+
Science

Conjoined twins with fused brains separated; surgeons practiced for months in virtual reality

Arthur and Bernardo finally get to see each other face to face.

surgery, conjoined twins
Image by sasint/Canva

Surgeons prepared to separate 3-year-old conjoined twins in Brazil using virtual reality.

The things human beings have figured out how to do boggles the mind sometimes, especially in the realm of medicine.

It wasn't terribly long ago that people with a severe injury had to liquor up, bite a stick, have a body part sewn up or sawed off and hope for the best. (Sorry for the visual, but it's true.) The discoveries of antibiotics and anesthesia alone have completely revolutionized human existence, but we've gone well beyond that with what our best surgeons can accomplish.

Surgeries can range from fairly simple to incredibly complex, but few surgeries are more complicated than separating conjoined twins with combined major organs. That's why the recent surgical separation of conjoined twin boys with fused brains in Brazil is so incredible.


The twins, Bernardo and Arthur Lima, are almost 4 years old and have never seen one another's face. They've spent their lives conjoined at the top of their heads, facing opposite directions. Born as craniopagus twins (joined at the cranium), their brains were also fused together, making their separation extremely complex. According to the BBC, they've been cared for at the Instituto Estadual do Cérebro Paulo Niemeyer (Paulo Niemeyer State Brain Institute) in Rio de Janeiro for the past two and a half years.


Surgeon Noor ul Owase Jeelani is the founder of medical charity Gemini Untwined, which funded the surgery. He helped lead the team of nearly 100 medical workers who worked for months to prepare for the boys' separation, which was one of the most complicated of its kind.

Jeelani told the BBC that it was the first time surgeons in separate countries practiced by operating in the same "virtual reality room" together, wearing VR headsets.

"It's just wonderful," he said. "It's really great to see the anatomy and do the surgery before you actually put the children at any risk. You can’t imagine how reassuring this is for the surgeons. To do it in virtual reality was just really man-on-Mars stuff."

Watch Jeelani explain how they prepared for the procedure:

Prior attempts to separate the twins had been unsuccessful, making the surgery even more challenging due to scar tissue. However, after multiple surgeries that took more than 33 hours collectively, the boys were successfully separated in June.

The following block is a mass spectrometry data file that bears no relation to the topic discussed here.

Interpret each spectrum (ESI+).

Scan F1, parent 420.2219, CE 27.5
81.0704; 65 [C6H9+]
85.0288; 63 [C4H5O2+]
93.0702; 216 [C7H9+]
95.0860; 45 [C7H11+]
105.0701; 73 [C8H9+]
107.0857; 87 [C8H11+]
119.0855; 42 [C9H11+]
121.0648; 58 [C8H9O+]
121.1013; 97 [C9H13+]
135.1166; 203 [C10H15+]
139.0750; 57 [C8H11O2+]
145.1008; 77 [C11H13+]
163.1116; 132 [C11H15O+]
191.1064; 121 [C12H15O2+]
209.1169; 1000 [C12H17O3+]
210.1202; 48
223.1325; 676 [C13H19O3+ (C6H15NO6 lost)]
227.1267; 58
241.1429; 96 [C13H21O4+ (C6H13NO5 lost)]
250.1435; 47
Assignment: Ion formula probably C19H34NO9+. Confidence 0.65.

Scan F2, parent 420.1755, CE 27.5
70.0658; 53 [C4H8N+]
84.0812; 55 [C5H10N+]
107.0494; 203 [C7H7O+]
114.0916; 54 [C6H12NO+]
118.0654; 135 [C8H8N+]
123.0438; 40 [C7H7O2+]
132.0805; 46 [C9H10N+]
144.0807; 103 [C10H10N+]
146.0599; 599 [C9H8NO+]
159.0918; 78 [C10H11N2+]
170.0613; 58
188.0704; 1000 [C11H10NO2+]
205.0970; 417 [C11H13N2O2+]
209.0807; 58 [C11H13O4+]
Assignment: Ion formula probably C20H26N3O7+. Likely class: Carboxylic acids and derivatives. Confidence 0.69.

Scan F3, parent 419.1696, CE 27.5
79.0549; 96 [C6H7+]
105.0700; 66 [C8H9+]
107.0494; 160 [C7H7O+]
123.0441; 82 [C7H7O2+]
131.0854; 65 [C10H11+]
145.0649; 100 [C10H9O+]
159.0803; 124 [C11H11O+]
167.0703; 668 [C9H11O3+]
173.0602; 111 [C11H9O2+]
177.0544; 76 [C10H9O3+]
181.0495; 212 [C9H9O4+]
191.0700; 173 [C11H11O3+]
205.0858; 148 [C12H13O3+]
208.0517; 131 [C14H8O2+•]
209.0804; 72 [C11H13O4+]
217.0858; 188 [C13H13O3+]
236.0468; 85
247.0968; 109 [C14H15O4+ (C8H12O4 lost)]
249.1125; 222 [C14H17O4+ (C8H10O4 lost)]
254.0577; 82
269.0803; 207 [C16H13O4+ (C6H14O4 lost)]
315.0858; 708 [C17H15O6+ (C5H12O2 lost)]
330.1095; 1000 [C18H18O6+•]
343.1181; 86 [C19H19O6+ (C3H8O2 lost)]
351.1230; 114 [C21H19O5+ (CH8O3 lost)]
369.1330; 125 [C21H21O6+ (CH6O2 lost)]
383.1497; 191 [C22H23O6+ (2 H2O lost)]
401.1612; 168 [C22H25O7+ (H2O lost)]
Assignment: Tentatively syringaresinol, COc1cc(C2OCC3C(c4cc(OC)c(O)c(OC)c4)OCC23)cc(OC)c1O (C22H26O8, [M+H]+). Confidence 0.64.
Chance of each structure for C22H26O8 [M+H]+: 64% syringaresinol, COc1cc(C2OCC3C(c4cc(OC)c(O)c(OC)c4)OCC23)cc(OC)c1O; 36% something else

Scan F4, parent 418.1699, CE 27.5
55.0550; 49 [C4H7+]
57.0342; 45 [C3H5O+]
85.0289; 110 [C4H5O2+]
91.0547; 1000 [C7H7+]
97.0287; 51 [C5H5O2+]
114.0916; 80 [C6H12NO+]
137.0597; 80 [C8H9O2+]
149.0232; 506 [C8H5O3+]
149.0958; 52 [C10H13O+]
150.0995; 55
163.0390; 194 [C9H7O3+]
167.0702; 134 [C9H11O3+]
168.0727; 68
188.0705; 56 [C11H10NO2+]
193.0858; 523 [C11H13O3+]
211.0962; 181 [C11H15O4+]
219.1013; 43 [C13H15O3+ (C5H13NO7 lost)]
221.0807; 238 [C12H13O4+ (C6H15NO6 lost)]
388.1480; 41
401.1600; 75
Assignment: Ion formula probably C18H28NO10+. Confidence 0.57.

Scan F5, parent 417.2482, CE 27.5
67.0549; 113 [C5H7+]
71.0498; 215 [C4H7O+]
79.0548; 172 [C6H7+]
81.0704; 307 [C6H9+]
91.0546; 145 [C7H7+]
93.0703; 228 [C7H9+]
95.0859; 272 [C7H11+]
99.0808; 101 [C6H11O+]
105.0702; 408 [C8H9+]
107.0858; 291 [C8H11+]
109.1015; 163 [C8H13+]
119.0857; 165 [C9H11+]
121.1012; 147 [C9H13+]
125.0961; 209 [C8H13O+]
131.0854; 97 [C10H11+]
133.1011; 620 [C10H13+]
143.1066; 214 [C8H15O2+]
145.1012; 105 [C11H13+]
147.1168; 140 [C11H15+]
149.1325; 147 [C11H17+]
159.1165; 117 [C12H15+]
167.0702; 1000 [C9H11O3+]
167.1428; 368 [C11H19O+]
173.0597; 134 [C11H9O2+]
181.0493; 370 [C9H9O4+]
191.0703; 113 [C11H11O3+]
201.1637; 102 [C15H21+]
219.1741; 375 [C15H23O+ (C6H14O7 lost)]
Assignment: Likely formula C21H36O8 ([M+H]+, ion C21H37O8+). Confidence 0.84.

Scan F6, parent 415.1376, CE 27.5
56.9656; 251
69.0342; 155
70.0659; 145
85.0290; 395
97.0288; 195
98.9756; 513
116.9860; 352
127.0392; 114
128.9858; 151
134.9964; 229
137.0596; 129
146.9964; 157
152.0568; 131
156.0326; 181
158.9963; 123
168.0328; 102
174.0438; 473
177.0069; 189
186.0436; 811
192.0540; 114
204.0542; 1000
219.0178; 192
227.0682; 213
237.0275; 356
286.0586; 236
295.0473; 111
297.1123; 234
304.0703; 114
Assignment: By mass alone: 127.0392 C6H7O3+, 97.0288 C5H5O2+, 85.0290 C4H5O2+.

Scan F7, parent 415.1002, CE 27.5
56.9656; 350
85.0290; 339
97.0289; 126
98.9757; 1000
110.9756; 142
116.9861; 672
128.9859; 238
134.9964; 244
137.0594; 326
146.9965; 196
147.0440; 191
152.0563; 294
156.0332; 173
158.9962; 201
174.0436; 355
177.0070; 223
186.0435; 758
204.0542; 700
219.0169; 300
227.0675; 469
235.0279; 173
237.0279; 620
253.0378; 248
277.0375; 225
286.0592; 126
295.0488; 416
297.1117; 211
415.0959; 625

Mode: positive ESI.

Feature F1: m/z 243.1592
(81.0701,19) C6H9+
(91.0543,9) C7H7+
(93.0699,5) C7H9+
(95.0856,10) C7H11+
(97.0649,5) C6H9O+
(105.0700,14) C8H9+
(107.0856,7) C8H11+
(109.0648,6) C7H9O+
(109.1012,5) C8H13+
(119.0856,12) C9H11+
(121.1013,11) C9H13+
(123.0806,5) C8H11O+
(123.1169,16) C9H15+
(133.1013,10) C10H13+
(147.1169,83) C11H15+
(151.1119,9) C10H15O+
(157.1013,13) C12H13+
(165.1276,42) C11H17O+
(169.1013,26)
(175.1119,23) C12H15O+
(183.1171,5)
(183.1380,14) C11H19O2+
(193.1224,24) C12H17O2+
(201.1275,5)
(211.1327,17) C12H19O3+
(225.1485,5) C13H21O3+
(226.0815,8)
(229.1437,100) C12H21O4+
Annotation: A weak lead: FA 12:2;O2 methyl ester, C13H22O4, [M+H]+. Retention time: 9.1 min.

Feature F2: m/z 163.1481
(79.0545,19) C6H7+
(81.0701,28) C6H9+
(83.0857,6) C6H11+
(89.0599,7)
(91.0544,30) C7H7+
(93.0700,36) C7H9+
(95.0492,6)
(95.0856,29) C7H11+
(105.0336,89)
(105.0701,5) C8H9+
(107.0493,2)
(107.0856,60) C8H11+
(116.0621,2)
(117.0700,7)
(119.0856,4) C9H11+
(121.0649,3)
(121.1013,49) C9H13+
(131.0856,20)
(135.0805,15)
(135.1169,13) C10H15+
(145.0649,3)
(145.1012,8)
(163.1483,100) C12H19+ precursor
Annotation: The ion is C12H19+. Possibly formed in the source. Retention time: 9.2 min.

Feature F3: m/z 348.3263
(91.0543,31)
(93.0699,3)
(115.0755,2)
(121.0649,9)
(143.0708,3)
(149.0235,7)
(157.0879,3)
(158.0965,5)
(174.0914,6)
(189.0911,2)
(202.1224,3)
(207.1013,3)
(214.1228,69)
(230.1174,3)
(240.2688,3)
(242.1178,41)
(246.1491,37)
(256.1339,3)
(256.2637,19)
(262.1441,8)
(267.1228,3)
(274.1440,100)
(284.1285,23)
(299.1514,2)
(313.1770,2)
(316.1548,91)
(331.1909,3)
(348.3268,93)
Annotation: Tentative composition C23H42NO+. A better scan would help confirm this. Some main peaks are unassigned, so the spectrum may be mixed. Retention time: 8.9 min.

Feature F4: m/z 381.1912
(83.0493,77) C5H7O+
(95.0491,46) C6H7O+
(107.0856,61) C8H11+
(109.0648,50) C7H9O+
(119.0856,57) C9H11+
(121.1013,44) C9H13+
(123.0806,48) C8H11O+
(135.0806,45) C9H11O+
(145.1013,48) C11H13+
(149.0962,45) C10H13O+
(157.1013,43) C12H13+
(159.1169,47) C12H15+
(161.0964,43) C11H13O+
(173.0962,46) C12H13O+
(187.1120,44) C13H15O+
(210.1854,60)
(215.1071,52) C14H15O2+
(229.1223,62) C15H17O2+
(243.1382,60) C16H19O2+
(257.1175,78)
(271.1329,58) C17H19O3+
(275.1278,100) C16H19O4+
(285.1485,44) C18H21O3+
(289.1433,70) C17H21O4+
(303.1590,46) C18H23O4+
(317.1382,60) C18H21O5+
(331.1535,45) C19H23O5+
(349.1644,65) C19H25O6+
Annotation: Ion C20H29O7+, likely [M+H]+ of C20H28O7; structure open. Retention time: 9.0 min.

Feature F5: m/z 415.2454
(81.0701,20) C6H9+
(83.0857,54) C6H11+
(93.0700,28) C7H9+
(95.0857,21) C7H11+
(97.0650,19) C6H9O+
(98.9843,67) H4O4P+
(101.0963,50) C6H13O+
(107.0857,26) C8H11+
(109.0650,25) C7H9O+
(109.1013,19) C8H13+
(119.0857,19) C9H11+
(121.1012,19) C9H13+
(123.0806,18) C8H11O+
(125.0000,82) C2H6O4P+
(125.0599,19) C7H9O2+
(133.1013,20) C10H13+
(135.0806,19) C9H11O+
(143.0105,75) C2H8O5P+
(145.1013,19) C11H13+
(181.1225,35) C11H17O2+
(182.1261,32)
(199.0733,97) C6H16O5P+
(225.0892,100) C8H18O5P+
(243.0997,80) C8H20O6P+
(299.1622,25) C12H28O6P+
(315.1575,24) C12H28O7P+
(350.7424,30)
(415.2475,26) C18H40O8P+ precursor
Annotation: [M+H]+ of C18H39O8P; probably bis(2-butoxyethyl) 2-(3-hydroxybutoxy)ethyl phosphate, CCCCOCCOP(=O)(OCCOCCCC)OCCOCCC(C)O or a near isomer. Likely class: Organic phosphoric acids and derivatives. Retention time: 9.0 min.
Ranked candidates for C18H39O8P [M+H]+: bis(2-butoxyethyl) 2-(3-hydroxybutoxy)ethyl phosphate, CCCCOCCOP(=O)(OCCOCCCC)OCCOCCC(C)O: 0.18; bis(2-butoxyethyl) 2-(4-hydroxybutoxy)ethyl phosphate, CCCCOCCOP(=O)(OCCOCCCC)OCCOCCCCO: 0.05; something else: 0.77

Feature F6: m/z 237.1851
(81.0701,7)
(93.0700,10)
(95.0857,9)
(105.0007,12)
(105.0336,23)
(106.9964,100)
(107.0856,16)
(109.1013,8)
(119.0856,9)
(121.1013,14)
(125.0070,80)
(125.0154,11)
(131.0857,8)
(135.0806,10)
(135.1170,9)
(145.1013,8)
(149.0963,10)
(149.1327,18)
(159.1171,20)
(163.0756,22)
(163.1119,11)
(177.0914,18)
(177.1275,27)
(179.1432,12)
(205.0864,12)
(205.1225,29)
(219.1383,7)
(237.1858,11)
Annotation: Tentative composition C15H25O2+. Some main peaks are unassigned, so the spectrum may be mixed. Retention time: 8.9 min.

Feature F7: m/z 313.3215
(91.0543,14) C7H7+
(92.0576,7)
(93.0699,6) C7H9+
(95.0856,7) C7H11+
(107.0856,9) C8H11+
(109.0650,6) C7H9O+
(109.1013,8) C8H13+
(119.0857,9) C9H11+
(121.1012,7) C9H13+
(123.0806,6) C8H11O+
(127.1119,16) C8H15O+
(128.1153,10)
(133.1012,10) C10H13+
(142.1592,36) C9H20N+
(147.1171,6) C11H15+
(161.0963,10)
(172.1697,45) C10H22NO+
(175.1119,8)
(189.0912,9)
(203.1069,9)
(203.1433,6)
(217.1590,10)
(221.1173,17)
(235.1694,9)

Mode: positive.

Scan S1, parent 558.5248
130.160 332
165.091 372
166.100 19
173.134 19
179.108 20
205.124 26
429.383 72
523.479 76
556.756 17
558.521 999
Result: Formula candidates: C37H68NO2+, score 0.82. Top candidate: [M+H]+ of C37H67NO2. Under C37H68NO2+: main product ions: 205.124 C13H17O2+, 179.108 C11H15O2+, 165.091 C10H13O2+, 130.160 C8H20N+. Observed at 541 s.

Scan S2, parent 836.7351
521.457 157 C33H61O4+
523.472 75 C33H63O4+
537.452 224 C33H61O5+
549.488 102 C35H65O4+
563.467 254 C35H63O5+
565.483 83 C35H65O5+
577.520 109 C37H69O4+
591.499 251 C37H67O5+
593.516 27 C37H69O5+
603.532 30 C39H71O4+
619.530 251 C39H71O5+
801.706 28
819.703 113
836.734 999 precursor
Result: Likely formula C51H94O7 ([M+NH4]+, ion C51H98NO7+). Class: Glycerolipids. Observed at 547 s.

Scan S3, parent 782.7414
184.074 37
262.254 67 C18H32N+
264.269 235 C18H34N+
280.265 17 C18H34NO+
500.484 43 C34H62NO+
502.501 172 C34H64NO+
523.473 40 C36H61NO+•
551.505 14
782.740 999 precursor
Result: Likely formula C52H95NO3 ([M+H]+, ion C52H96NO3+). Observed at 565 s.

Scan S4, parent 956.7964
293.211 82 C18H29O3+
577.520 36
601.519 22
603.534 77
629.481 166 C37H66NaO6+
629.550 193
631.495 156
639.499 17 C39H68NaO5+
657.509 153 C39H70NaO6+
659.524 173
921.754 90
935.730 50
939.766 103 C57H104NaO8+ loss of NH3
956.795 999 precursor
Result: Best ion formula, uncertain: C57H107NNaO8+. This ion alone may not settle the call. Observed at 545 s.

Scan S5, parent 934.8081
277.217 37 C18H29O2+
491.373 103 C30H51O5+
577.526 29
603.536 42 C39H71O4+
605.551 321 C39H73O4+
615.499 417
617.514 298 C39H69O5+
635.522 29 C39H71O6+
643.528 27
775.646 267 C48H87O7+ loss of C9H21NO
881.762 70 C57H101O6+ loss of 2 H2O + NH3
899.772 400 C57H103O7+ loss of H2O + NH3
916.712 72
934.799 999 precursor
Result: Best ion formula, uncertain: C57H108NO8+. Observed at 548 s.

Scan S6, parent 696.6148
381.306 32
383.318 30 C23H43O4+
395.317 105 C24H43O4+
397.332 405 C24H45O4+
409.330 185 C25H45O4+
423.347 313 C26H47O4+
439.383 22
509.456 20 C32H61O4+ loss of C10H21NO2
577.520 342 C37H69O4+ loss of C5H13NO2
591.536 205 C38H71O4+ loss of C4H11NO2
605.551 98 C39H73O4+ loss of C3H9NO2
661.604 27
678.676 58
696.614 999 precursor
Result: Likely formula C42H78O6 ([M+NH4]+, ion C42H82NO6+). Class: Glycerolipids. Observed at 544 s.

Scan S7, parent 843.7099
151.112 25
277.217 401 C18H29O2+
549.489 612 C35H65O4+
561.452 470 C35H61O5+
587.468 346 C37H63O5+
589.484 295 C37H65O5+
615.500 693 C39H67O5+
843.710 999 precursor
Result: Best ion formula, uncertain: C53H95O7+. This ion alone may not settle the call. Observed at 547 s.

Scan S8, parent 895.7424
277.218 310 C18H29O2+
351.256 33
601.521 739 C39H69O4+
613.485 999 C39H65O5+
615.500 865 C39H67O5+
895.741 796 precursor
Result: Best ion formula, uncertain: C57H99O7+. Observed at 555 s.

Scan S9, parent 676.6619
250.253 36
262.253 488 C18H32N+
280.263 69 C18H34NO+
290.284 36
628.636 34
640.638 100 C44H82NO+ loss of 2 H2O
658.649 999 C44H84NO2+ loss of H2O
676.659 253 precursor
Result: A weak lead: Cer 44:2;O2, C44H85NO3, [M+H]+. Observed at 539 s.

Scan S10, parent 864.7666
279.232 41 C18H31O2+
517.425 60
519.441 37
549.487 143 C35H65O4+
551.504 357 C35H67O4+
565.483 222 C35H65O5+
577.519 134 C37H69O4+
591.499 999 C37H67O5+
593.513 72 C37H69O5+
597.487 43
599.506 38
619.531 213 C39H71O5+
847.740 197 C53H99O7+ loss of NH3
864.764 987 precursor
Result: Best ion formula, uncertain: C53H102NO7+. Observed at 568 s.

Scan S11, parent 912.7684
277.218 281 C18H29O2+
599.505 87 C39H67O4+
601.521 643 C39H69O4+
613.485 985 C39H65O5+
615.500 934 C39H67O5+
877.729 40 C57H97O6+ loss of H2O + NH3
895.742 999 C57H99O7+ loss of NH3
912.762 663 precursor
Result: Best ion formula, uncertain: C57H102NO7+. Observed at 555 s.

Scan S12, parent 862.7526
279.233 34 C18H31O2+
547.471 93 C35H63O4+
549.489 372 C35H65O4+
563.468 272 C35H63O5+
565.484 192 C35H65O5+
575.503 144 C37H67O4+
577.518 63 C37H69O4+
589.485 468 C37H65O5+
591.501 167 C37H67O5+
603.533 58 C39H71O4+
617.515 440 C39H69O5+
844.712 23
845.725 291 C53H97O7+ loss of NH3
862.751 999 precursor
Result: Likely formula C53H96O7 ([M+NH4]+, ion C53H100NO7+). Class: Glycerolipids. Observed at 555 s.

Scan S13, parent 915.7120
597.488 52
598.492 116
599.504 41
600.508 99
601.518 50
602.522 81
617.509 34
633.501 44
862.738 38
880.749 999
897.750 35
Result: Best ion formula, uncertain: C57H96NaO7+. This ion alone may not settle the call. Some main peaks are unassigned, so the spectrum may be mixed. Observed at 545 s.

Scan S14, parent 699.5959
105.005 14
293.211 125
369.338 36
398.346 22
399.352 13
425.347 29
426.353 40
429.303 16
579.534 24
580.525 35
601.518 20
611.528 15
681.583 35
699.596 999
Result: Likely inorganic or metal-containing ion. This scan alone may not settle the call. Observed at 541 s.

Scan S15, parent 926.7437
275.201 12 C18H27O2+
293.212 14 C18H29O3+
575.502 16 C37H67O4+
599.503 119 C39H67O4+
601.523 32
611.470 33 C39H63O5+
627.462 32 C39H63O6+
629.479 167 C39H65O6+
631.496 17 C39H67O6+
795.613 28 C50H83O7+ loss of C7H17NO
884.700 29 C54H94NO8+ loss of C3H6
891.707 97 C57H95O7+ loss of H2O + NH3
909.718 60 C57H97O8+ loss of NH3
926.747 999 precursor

“It was without a doubt the most complex surgery of my career,” said neurosurgeon Gabriel Mufarrej of the Paulo Niemeyer State Brain Institute, according to EuroNews. “At the beginning, nobody thought they would survive. It is already historic that both of them could be saved."

Jeelani told the BBC that the boys' heart rates and blood pressure were "through the roof" for four days after the surgery—until they were reunited and touched hands.

According to Reuters, Bernardo and Arthur are the oldest twins with fused brains to be successfully separated. They will spend the next six months in rehabilitation.

Congratulations to the Lima family and to the global team that combined dedication, perseverance and the miracle of modern technology to create a brighter future for these young boys.

Finally, someone explains why we all need subtitles

It seems everyone needs subtitles nowadays in order to "hear" the television. This is something that has become more common over the past decade and it's caused people to question if their hearing is going bad or if perhaps actors have gotten lazy with enunciation.

So if you've been wondering if it's just you who needs subtitles in order to watch the latest marathon-worthy show, worry no more. Vox video producer Edward Vega interviewed dialogue editor Austin Olivia Kendrick to get to the bottom of why we can't seem to make out what the actors are saying anymore. It turns out it's technology's fault, and to get to how we got here, Vega and Kendrick took us back in time.

They first explained that way back when movies were first moving from silent film to spoken dialogue, actors had to enunciate and project loudly while speaking directly into a large microphone. If they spoke and moved like actors do today, it would sound almost as if someone were giving a drive-by soliloquy while circling the block. You'd only hear every other sentence or two.

Keep ReadingShow less
www.youtube.com

Man hailed 'Highway Hero' for running across four lanes of traffic

Holy cow, Bat Man! You're always supposed to be aware of other vehicles when you're driving but what do you do when you notice someone has lost consciousness while speeding down the highway?